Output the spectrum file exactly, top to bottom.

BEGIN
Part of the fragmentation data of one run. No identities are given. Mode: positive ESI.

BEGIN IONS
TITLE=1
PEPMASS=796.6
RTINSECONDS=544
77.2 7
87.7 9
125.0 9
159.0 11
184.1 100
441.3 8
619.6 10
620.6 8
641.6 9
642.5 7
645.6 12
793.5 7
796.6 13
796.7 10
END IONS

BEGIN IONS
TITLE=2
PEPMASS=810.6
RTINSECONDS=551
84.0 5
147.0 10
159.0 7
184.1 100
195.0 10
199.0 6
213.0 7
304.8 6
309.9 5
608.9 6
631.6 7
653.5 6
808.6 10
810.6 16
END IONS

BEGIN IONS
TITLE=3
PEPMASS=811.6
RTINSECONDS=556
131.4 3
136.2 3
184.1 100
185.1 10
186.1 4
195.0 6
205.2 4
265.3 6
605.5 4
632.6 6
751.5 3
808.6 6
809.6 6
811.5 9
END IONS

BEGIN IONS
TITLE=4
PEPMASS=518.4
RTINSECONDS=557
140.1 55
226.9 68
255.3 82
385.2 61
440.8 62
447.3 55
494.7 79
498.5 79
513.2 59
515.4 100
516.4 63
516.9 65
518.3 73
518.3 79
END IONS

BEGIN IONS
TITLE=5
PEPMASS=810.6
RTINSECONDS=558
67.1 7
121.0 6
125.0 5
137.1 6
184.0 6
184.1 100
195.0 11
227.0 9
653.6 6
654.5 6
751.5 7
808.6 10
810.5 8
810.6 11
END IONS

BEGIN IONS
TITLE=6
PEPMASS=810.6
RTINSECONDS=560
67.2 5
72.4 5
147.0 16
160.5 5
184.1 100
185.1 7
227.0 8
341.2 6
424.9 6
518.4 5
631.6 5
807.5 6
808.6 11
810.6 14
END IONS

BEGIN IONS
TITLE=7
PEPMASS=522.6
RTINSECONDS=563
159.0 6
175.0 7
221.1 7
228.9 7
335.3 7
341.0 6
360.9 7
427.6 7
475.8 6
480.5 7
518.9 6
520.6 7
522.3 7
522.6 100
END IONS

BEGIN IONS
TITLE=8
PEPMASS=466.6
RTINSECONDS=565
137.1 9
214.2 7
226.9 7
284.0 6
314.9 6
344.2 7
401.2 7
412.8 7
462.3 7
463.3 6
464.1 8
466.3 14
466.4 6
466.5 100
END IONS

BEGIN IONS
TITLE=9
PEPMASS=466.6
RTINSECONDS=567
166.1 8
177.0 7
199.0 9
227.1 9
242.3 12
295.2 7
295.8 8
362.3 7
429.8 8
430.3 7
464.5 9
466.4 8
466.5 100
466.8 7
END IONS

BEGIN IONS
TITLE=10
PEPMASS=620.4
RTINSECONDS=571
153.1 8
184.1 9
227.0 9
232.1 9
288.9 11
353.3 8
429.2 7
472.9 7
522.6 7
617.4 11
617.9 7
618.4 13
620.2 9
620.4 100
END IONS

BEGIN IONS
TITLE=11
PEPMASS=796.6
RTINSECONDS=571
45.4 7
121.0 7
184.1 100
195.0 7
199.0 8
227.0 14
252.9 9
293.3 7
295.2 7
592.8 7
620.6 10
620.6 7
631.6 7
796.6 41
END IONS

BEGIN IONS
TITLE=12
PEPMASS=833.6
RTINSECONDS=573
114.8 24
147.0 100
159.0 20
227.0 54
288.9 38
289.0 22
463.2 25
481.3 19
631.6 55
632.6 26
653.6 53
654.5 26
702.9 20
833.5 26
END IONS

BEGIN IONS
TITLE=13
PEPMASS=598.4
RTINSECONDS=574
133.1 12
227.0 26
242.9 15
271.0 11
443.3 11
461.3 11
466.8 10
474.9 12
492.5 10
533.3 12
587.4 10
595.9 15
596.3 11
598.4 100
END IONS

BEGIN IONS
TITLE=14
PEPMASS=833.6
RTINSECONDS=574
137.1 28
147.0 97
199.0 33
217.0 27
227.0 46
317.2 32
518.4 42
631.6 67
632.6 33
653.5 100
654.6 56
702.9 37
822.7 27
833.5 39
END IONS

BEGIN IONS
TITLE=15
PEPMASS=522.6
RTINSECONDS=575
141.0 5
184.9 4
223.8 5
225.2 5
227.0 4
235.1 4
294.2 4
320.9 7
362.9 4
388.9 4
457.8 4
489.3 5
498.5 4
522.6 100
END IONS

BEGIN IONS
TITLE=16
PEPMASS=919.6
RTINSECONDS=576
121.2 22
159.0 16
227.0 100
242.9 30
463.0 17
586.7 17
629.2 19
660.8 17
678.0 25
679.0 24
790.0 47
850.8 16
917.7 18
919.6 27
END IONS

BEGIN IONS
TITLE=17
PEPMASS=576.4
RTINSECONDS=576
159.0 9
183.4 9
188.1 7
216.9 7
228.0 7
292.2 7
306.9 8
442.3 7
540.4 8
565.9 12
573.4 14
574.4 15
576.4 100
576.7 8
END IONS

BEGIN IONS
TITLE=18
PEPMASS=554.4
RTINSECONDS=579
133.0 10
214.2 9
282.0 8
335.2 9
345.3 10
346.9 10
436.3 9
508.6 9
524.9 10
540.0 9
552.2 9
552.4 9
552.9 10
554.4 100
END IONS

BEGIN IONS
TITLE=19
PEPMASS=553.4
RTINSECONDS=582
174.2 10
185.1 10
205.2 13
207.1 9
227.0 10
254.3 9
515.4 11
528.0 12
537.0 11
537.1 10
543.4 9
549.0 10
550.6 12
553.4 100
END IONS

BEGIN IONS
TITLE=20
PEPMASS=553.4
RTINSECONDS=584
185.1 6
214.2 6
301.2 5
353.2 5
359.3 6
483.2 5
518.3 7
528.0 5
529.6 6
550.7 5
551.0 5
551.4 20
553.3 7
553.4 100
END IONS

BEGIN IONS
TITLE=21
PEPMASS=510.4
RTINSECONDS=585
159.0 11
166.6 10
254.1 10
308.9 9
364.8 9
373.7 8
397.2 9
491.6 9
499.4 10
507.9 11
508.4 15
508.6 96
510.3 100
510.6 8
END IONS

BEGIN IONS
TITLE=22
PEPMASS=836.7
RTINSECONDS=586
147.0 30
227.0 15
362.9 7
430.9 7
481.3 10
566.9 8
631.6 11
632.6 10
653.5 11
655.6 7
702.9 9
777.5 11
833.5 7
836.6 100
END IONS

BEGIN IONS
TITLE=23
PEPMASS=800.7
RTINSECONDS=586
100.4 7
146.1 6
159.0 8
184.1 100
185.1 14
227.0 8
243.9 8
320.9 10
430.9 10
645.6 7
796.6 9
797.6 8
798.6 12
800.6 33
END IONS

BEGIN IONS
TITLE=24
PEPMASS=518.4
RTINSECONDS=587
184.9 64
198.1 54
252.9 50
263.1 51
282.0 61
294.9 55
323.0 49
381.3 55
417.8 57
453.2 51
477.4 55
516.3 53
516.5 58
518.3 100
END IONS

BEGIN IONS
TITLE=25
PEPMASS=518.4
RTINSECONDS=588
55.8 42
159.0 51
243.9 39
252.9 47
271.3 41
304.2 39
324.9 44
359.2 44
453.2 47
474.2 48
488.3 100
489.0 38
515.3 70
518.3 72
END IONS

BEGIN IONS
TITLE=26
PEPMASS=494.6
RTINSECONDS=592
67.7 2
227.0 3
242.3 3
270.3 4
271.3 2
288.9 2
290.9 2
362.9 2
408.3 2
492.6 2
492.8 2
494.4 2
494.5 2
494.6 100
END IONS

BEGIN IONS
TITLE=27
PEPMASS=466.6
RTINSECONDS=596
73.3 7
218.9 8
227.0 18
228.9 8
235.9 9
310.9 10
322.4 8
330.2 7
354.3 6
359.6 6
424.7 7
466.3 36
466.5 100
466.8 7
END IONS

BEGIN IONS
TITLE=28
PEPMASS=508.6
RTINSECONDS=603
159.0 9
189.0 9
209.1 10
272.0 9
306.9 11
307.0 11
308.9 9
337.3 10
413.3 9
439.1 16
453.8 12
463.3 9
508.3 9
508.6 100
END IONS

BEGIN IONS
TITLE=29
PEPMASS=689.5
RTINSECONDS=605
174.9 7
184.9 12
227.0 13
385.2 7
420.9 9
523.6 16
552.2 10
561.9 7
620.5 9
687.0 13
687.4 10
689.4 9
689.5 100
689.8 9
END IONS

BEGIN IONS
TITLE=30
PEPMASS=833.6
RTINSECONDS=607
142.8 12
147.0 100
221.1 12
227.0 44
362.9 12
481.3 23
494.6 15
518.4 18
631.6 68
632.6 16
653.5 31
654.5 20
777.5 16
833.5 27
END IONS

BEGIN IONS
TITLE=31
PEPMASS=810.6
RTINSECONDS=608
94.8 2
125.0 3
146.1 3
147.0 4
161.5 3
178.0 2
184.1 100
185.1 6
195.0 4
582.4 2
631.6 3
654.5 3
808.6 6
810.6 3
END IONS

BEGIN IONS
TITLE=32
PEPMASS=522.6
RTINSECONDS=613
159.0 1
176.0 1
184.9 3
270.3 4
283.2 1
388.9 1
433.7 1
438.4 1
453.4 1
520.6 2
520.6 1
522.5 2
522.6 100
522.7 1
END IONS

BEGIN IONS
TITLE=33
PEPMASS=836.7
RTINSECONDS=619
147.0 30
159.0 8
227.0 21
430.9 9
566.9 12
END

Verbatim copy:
Part of the fragmentation data of one run. No identities are given. Mode: positive ESI.

BEGIN IONS
TITLE=1
PEPMASS=796.6
RTINSECONDS=544
77.2 7
87.7 9
125.0 9
159.0 11
184.1 100
441.3 8
619.6 10
620.6 8
641.6 9
642.5 7
645.6 12
793.5 7
796.6 13
796.7 10
END IONS

BEGIN IONS
TITLE=2
PEPMASS=810.6
RTINSECONDS=551
84.0 5
147.0 10
159.0 7
184.1 100
195.0 10
199.0 6
213.0 7
304.8 6
309.9 5
608.9 6
631.6 7
653.5 6
808.6 10
810.6 16
END IONS

BEGIN IONS
TITLE=3
PEPMASS=811.6
RTINSECONDS=556
131.4 3
136.2 3
184.1 100
185.1 10
186.1 4
195.0 6
205.2 4
265.3 6
605.5 4
632.6 6
751.5 3
808.6 6
809.6 6
811.5 9
END IONS

BEGIN IONS
TITLE=4
PEPMASS=518.4
RTINSECONDS=557
140.1 55
226.9 68
255.3 82
385.2 61
440.8 62
447.3 55
494.7 79
498.5 79
513.2 59
515.4 100
516.4 63
516.9 65
518.3 73
518.3 79
END IONS

BEGIN IONS
TITLE=5
PEPMASS=810.6
RTINSECONDS=558
67.1 7
121.0 6
125.0 5
137.1 6
184.0 6
184.1 100
195.0 11
227.0 9
653.6 6
654.5 6
751.5 7
808.6 10
810.5 8
810.6 11
END IONS

BEGIN IONS
TITLE=6
PEPMASS=810.6
RTINSECONDS=560
67.2 5
72.4 5
147.0 16
160.5 5
184.1 100
185.1 7
227.0 8
341.2 6
424.9 6
518.4 5
631.6 5
807.5 6
808.6 11
810.6 14
END IONS

BEGIN IONS
TITLE=7
PEPMASS=522.6
RTINSECONDS=563
159.0 6
175.0 7
221.1 7
228.9 7
335.3 7
341.0 6
360.9 7
427.6 7
475.8 6
480.5 7
518.9 6
520.6 7
522.3 7
522.6 100
END IONS

BEGIN IONS
TITLE=8
PEPMASS=466.6
RTINSECONDS=565
137.1 9
214.2 7
226.9 7
284.0 6
314.9 6
344.2 7
401.2 7
412.8 7
462.3 7
463.3 6
464.1 8
466.3 14
466.4 6
466.5 100
END IONS

BEGIN IONS
TITLE=9
PEPMASS=466.6
RTINSECONDS=567
166.1 8
177.0 7
199.0 9
227.1 9
242.3 12
295.2 7
295.8 8
362.3 7
429.8 8
430.3 7
464.5 9
466.4 8
466.5 100
466.8 7
END IONS

BEGIN IONS
TITLE=10
PEPMASS=620.4
RTINSECONDS=571
153.1 8
184.1 9
227.0 9
232.1 9
288.9 11
353.3 8
429.2 7
472.9 7
522.6 7
617.4 11
617.9 7
618.4 13
620.2 9
620.4 100
END IONS

BEGIN IONS
TITLE=11
PEPMASS=796.6
RTINSECONDS=571
45.4 7
121.0 7
184.1 100
195.0 7
199.0 8
227.0 14
252.9 9
293.3 7
295.2 7
592.8 7
620.6 10
620.6 7
631.6 7
796.6 41
END IONS

BEGIN IONS
TITLE=12
PEPMASS=833.6
RTINSECONDS=573
114.8 24
147.0 100
159.0 20
227.0 54
288.9 38
289.0 22
463.2 25
481.3 19
631.6 55
632.6 26
653.6 53
654.5 26
702.9 20
833.5 26
END IONS

BEGIN IONS
TITLE=13
PEPMASS=598.4
RTINSECONDS=574
133.1 12
227.0 26
242.9 15
271.0 11
443.3 11
461.3 11
466.8 10
474.9 12
492.5 10
533.3 12
587.4 10
595.9 15
596.3 11
598.4 100
END IONS

BEGIN IONS
TITLE=14
PEPMASS=833.6
RTINSECONDS=574
137.1 28
147.0 97
199.0 33
217.0 27
227.0 46
317.2 32
518.4 42
631.6 67
632.6 33
653.5 100
654.6 56
702.9 37
822.7 27
833.5 39
END IONS

BEGIN IONS
TITLE=15
PEPMASS=522.6
RTINSECONDS=575
141.0 5
184.9 4
223.8 5
225.2 5
227.0 4
235.1 4
294.2 4
320.9 7
362.9 4
388.9 4
457.8 4
489.3 5
498.5 4
522.6 100
END IONS

BEGIN IONS
TITLE=16
PEPMASS=919.6
RTINSECONDS=576
121.2 22
159.0 16
227.0 100
242.9 30
463.0 17
586.7 17
629.2 19
660.8 17
678.0 25
679.0 24
790.0 47
850.8 16
917.7 18
919.6 27
END IONS

BEGIN IONS
TITLE=17
PEPMASS=576.4
RTINSECONDS=576
159.0 9
183.4 9
188.1 7
216.9 7
228.0 7
292.2 7
306.9 8
442.3 7
540.4 8
565.9 12
573.4 14
574.4 15
576.4 100
576.7 8
END IONS

BEGIN IONS
TITLE=18
PEPMASS=554.4
RTINSECONDS=579
133.0 10
214.2 9
282.0 8
335.2 9
345.3 10
346.9 10
436.3 9
508.6 9
524.9 10
540.0 9
552.2 9
552.4 9
552.9 10
554.4 100
END IONS

BEGIN IONS
TITLE=19
PEPMASS=553.4
RTINSECONDS=582
174.2 10
185.1 10
205.2 13
207.1 9
227.0 10
254.3 9
515.4 11
528.0 12
537.0 11
537.1 10
543.4 9
549.0 10
550.6 12
553.4 100
END IONS

BEGIN IONS
TITLE=20
PEPMASS=553.4
RTINSECONDS=584
185.1 6
214.2 6
301.2 5
353.2 5
359.3 6
483.2 5
518.3 7
528.0 5
529.6 6
550.7 5
551.0 5
551.4 20
553.3 7
553.4 100
END IONS

BEGIN IONS
TITLE=21
PEPMASS=510.4
RTINSECONDS=585
159.0 11
166.6 10
254.1 10
308.9 9
364.8 9
373.7 8
397.2 9
491.6 9
499.4 10
507.9 11
508.4 15
508.6 96
510.3 100
510.6 8
END IONS

BEGIN IONS
TITLE=22
PEPMASS=836.7
RTINSECONDS=586
147.0 30
227.0 15
362.9 7
430.9 7
481.3 10
566.9 8
631.6 11
632.6 10
653.5 11
655.6 7
702.9 9
777.5 11
833.5 7
836.6 100
END IONS

BEGIN IONS
TITLE=23
PEPMASS=800.7
RTINSECONDS=586
100.4 7
146.1 6
159.0 8
184.1 100
185.1 14
227.0 8
243.9 8
320.9 10
430.9 10
645.6 7
796.6 9
797.6 8
798.6 12
800.6 33
END IONS

BEGIN IONS
TITLE=24
PEPMASS=518.4
RTINSECONDS=587
184.9 64
198.1 54
252.9 50
263.1 51
282.0 61
294.9 55
323.0 49
381.3 55
417.8 57
453.2 51
477.4 55
516.3 53
516.5 58
518.3 100
END IONS

BEGIN IONS
TITLE=25
PEPMASS=518.4
RTINSECONDS=588
55.8 42
159.0 51
243.9 39
252.9 47
271.3 41
304.2 39
324.9 44
359.2 44
453.2 47
474.2 48
488.3 100
489.0 38
515.3 70
518.3 72
END IONS

BEGIN IONS
TITLE=26
PEPMASS=494.6
RTINSECONDS=592
67.7 2
227.0 3
242.3 3
270.3 4
271.3 2
288.9 2
290.9 2
362.9 2
408.3 2
492.6 2
492.8 2
494.4 2
494.5 2
494.6 100
END IONS

BEGIN IONS
TITLE=27
PEPMASS=466.6
RTINSECONDS=596
73.3 7
218.9 8
227.0 18
228.9 8
235.9 9
310.9 10
322.4 8
330.2 7
354.3 6
359.6 6
424.7 7
466.3 36
466.5 100
466.8 7
END IONS

BEGIN IONS
TITLE=28
PEPMASS=508.6
RTINSECONDS=603
159.0 9
189.0 9
209.1 10
272.0 9
306.9 11
307.0 11
308.9 9
337.3 10
413.3 9
439.1 16
453.8 12
463.3 9
508.3 9
508.6 100
END IONS

BEGIN IONS
TITLE=29
PEPMASS=689.5
RTINSECONDS=605
174.9 7
184.9 12
227.0 13
385.2 7
420.9 9
523.6 16
552.2 10
561.9 7
620.5 9
687.0 13
687.4 10
689.4 9
689.5 100
689.8 9
END IONS

BEGIN IONS
TITLE=30
PEPMASS=833.6
RTINSECONDS=607
142.8 12
147.0 100
221.1 12
227.0 44
362.9 12
481.3 23
494.6 15
518.4 18
631.6 68
632.6 16
653.5 31
654.5 20
777.5 16
833.5 27
END IONS

BEGIN IONS
TITLE=31
PEPMASS=810.6
RTINSECONDS=608
94.8 2
125.0 3
146.1 3
147.0 4
161.5 3
178.0 2
184.1 100
185.1 6
195.0 4
582.4 2
631.6 3
654.5 3
808.6 6
810.6 3
END IONS

BEGIN IONS
TITLE=32
PEPMASS=522.6
RTINSECONDS=613
159.0 1
176.0 1
184.9 3
270.3 4
283.2 1
388.9 1
433.7 1
438.4 1
453.4 1
520.6 2
520.6 1
522.5 2
522.6 100
522.7 1
END IONS

BEGIN IONS
TITLE=33
PEPMASS=836.7
RTINSECONDS=619
147.0 30
159.0 8
227.0 21
430.9 9
566.9 12